This Frisky article might spark some interesting discussion. Once again, I left a comment and it’s being moderated. I’m starting to think it’s personal. From the article:
Finding out that “single” signifier on his online dating profile actually should have read “divorced” has happened to me a grand total of FIVE times. I shit you not! Yes, all the guys listed themselves as “single” online, but mentioned their divorces at some point on the first date during the whole “this is my whole resume and life recap” bit. One guy referred to an ex as his “ex-girlfriend” first before letting it slip that they had been married.
Personally, I don’t care how they present it initially. As long as they are available and not breaking laws or vows/commitments, I don’t care. I totally get why some people (because women do this too) are hesitant to reveal that they are divorced. This Frisky article, to me, has an underlying tone of judgment. Divorced = baggage/bad. Men and Women both know that people will make assumptions about them if they reveal that they are divorced.
“Oh God. Crazy Ex-Wife/Husband alert!”
“He doesn’t have any money because he got screwed in a divorce!”
“Oh, she lives off alimony. Gold digger!”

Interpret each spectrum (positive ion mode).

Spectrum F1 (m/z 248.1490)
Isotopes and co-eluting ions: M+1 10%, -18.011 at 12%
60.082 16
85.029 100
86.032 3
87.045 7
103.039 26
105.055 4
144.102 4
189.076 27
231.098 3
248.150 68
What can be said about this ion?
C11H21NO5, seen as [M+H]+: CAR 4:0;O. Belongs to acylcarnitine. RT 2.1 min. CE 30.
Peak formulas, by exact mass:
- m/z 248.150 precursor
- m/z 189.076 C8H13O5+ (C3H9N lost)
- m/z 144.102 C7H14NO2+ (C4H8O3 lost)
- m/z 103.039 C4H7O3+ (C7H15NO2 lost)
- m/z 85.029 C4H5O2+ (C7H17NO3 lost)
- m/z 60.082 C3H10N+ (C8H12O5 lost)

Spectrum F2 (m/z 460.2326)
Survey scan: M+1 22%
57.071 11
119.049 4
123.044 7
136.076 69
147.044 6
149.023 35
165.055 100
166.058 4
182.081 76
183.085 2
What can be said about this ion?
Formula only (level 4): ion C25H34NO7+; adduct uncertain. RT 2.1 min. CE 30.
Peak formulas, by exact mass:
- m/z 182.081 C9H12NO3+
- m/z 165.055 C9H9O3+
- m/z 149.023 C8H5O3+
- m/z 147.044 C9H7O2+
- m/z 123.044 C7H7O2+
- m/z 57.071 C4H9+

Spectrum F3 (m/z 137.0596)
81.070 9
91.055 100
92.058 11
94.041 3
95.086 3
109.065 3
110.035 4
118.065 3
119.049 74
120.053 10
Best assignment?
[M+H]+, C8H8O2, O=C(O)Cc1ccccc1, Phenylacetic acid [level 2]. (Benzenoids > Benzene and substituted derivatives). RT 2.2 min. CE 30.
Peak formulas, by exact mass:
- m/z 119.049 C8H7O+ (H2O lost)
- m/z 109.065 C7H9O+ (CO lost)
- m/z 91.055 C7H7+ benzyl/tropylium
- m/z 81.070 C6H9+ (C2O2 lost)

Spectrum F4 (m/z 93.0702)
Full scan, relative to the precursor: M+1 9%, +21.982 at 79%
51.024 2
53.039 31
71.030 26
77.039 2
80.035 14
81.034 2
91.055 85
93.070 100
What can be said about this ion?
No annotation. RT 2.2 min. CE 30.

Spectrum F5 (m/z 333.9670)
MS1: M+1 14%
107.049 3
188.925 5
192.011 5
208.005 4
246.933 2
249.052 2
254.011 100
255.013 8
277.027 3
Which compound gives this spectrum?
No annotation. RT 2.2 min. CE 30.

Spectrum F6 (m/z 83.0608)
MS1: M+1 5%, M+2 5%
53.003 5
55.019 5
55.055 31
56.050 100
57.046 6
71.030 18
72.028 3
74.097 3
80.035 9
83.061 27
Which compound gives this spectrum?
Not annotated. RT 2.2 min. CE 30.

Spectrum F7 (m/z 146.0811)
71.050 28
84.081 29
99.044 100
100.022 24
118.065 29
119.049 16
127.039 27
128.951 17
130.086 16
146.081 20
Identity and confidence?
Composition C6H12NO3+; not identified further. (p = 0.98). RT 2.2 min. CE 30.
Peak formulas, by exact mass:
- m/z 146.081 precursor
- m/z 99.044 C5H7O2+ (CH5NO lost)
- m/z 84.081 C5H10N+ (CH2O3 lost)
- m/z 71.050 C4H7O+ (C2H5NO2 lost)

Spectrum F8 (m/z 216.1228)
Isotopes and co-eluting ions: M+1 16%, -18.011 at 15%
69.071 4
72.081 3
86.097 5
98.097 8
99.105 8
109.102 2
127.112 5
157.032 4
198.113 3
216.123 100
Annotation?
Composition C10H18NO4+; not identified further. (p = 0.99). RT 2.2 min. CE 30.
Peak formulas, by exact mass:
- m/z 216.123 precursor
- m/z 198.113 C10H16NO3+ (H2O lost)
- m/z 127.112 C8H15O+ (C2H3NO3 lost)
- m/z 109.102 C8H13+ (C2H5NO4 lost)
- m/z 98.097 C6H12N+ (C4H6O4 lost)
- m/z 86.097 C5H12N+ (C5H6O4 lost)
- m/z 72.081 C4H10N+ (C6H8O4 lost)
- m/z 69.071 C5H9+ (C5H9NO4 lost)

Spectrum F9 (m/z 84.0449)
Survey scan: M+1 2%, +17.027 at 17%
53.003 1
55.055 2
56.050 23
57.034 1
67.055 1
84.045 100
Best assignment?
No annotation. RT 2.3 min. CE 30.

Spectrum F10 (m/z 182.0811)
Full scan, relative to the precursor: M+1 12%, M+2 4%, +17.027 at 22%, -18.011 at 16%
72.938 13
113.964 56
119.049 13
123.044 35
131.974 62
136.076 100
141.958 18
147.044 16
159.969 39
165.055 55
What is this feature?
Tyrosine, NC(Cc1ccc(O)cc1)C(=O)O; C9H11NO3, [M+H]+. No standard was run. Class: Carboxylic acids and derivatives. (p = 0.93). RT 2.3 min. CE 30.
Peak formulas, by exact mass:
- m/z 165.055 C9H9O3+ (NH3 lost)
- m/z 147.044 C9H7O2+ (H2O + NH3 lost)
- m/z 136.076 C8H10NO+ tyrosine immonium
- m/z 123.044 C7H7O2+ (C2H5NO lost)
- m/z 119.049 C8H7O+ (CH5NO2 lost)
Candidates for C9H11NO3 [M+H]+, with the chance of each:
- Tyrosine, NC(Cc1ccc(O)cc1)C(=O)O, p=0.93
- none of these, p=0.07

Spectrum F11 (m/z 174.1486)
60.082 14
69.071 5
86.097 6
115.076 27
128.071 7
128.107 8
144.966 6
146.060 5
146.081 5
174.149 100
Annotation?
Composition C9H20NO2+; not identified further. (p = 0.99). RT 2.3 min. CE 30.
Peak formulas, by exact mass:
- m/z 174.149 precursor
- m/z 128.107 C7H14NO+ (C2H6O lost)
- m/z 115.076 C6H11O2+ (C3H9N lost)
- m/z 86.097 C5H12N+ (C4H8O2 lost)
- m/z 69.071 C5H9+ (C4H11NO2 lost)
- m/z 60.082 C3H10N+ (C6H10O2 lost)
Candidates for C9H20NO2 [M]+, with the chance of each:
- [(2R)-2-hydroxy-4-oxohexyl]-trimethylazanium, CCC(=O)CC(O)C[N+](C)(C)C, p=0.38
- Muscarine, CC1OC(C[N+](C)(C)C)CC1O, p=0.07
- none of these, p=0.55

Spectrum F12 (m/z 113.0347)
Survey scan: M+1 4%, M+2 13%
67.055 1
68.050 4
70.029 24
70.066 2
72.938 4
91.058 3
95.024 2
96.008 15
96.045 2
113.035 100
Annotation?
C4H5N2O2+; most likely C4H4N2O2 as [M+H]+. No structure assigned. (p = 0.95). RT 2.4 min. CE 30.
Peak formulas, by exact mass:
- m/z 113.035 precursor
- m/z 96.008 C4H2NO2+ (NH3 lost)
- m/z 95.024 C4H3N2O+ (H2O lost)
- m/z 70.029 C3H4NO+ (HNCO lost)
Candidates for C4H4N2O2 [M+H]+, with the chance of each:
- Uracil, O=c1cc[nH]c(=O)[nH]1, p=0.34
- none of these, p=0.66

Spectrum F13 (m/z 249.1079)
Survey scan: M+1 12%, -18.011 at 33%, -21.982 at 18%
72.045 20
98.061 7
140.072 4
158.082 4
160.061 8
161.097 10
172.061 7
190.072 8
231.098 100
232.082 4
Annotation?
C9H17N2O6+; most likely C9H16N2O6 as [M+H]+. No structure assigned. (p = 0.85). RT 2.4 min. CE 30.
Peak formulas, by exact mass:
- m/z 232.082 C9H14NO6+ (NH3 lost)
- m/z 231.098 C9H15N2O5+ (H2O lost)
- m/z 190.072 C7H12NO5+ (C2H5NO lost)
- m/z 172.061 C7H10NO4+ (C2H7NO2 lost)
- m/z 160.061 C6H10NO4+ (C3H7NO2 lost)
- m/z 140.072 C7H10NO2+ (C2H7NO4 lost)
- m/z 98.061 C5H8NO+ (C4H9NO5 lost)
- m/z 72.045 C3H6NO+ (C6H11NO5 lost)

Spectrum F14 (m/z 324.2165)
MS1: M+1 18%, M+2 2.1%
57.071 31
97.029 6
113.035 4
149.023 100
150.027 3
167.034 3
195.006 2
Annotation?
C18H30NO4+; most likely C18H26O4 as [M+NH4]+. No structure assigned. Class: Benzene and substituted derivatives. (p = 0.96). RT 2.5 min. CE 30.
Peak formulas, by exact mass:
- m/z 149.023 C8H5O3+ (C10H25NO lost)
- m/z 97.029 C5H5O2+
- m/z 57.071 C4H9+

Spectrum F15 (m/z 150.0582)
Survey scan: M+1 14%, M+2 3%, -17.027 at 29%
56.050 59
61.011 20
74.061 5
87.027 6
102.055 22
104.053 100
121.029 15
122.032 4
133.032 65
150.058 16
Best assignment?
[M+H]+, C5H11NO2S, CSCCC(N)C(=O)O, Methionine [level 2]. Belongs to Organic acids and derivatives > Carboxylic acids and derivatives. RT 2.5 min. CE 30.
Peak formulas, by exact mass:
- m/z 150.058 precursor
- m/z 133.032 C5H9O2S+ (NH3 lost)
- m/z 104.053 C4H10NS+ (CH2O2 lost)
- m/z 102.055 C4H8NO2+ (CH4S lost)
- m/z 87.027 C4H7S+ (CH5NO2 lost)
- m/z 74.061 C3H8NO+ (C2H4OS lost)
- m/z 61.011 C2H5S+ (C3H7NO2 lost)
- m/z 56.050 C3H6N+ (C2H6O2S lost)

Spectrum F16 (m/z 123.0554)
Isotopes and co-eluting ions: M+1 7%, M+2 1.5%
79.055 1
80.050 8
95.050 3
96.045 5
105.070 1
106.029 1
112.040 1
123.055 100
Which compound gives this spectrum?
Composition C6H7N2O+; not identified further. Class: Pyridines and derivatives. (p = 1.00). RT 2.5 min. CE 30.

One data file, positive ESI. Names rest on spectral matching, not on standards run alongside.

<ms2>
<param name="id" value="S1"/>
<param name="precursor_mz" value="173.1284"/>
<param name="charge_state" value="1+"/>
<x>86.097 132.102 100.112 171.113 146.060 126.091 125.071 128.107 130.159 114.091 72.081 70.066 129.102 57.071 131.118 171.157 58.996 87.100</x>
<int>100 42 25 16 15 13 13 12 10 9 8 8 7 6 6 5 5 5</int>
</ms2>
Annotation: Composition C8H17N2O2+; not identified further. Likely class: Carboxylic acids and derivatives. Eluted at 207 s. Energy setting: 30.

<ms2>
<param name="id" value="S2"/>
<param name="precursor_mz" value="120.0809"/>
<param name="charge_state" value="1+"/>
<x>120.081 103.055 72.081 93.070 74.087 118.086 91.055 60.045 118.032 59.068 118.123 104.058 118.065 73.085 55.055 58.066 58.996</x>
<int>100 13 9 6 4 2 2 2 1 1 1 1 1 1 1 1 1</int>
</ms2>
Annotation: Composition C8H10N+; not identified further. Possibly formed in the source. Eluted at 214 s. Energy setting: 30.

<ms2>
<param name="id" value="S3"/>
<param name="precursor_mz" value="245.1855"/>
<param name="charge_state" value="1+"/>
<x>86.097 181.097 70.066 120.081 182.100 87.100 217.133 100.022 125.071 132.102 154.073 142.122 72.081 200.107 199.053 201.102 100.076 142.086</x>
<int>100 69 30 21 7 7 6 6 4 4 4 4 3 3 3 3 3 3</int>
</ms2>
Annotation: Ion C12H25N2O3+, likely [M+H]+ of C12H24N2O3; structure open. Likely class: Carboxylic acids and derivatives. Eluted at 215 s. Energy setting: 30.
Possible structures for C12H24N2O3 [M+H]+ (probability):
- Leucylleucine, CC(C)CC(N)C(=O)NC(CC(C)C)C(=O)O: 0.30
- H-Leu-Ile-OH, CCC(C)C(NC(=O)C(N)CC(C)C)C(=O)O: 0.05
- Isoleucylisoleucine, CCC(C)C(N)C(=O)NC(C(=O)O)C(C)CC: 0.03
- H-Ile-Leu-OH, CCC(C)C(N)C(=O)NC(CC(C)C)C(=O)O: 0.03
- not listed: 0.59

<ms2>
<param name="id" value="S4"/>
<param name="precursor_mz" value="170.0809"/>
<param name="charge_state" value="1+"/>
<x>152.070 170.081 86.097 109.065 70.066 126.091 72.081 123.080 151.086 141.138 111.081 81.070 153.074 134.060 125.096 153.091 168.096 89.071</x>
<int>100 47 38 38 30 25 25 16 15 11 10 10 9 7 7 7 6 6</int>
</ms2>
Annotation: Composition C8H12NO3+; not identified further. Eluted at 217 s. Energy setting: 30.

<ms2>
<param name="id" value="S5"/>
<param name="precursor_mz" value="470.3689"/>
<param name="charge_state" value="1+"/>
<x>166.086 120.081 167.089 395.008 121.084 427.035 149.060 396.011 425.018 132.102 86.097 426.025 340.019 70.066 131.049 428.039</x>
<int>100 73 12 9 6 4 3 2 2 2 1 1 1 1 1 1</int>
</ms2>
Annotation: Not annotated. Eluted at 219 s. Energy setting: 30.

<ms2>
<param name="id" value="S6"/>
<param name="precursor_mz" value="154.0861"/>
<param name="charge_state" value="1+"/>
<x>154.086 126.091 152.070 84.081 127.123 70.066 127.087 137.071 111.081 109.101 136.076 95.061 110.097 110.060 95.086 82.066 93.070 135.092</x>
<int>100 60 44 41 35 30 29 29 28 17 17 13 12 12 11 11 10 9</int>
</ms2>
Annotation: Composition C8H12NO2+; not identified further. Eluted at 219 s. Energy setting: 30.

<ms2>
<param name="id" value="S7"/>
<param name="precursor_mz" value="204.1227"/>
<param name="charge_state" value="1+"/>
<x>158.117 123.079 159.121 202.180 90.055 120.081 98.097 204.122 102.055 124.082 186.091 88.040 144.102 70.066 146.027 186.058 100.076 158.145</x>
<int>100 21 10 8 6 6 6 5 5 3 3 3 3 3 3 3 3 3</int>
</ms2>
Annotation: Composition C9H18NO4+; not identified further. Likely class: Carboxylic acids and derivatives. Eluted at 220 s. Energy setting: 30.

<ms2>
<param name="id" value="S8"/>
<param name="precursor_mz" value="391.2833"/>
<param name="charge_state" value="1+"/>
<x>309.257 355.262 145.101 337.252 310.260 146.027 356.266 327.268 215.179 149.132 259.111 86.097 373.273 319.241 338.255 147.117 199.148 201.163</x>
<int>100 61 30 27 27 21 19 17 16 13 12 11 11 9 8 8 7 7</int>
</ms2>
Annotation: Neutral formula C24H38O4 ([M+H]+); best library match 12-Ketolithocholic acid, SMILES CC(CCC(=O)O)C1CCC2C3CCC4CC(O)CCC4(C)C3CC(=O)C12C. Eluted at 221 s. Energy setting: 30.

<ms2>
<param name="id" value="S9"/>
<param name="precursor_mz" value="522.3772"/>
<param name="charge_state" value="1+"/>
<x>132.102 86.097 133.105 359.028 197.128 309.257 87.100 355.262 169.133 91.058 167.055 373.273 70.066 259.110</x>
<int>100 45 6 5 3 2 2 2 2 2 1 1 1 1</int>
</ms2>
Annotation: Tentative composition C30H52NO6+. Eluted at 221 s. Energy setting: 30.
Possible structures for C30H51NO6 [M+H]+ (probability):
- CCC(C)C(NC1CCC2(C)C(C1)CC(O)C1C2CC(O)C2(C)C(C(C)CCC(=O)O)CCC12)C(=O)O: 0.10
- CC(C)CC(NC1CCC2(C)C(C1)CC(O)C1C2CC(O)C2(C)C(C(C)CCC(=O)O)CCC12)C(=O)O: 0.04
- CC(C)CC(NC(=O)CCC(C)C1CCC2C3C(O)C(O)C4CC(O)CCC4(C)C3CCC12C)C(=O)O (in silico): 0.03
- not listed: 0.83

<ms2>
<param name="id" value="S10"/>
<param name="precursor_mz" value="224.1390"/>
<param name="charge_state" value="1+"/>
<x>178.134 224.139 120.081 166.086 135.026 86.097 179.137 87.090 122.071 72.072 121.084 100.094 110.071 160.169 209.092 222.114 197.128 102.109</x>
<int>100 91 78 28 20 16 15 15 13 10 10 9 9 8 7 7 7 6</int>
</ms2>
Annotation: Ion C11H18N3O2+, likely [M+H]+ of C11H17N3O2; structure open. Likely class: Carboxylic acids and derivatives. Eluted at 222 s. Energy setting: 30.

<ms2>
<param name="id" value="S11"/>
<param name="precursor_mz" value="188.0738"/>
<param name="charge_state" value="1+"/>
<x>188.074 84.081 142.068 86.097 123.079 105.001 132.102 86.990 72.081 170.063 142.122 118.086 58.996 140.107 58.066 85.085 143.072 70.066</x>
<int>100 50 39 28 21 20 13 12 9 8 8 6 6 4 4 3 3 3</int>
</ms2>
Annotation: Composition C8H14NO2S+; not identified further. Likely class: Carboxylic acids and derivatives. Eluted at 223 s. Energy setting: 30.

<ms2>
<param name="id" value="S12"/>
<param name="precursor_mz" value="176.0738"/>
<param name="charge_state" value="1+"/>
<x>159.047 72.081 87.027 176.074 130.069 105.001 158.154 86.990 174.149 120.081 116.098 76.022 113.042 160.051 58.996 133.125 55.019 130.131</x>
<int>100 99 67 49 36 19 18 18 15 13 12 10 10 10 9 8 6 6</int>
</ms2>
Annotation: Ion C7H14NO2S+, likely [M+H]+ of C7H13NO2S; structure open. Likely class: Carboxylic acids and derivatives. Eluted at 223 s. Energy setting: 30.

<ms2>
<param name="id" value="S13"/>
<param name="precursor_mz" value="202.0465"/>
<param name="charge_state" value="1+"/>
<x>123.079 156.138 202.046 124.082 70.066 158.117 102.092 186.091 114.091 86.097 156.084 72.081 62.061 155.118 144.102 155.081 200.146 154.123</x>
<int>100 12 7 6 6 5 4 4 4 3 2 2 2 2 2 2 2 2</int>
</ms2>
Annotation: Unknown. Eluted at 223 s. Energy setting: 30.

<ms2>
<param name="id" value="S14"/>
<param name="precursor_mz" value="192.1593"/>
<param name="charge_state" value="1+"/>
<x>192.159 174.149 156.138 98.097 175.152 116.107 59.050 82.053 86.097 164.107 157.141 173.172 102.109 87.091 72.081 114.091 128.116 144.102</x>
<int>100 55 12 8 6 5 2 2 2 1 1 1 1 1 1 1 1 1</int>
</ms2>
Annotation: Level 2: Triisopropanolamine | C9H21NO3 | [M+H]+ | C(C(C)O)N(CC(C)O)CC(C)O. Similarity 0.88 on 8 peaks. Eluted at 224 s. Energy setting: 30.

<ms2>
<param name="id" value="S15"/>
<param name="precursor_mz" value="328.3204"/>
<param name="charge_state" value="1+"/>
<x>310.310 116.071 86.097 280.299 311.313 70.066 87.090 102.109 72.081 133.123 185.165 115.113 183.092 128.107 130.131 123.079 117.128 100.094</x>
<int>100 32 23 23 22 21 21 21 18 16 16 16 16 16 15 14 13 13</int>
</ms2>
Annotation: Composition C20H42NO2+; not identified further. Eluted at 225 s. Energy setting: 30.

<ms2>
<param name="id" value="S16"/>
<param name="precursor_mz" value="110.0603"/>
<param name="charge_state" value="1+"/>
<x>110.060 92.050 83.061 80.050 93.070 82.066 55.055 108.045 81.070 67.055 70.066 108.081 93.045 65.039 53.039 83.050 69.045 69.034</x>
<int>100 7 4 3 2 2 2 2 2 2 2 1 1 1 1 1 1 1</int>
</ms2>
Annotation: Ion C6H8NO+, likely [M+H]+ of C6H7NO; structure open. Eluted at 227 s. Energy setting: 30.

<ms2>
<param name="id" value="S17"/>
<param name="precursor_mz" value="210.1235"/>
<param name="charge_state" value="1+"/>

That’s why some people aren’t upfront about it. As I’ve said before, people who expect total honesty and full disclosure this soon reveal their own inexperience and issues.
I agree that Single, Separated but Single and Divorced are three totally different things. Divorced and Single, to me, are the same thing. I’d want to know sooner than later, but I wouldn’t automatically assume he was being shady if he told me later. I’d wonder why he felt uncomfortable revealing this info. That would be my first question to him.
I do agree that someone should be upfront in their profile about just being separated. I’d prefer to know that before I decided to meet them. I still might meet them, though. These situations are rarely cut and dry. Someone could be legally separated but no immediate plans to get divorced for financial reasons. Is that an ideal situation? No. But if the guy comes clean and explains it in a way that doesn’t set off any buzzers, I’d be willing to give it a go.
And an honorable mention goes to O’Ex-Boyfriend who dated me exclusively for two whole months before he let it drop that he wasn’t actually legally divorced yet, only separated. Oh, did you just happen to forget to mention it?!?
If a man you’re dating “exclusively” reveals that he actually lied or intentionally mislead you about his marriage/separation status, guess what that means? It means he was never committed to you and that “exclusivity’ was just a weak promise to sleep with only you “for now” or because you pressured him into committing. It’s not the lie itself that bothers us. It’s the implications/motivations behind the lies and revelations that freak us out.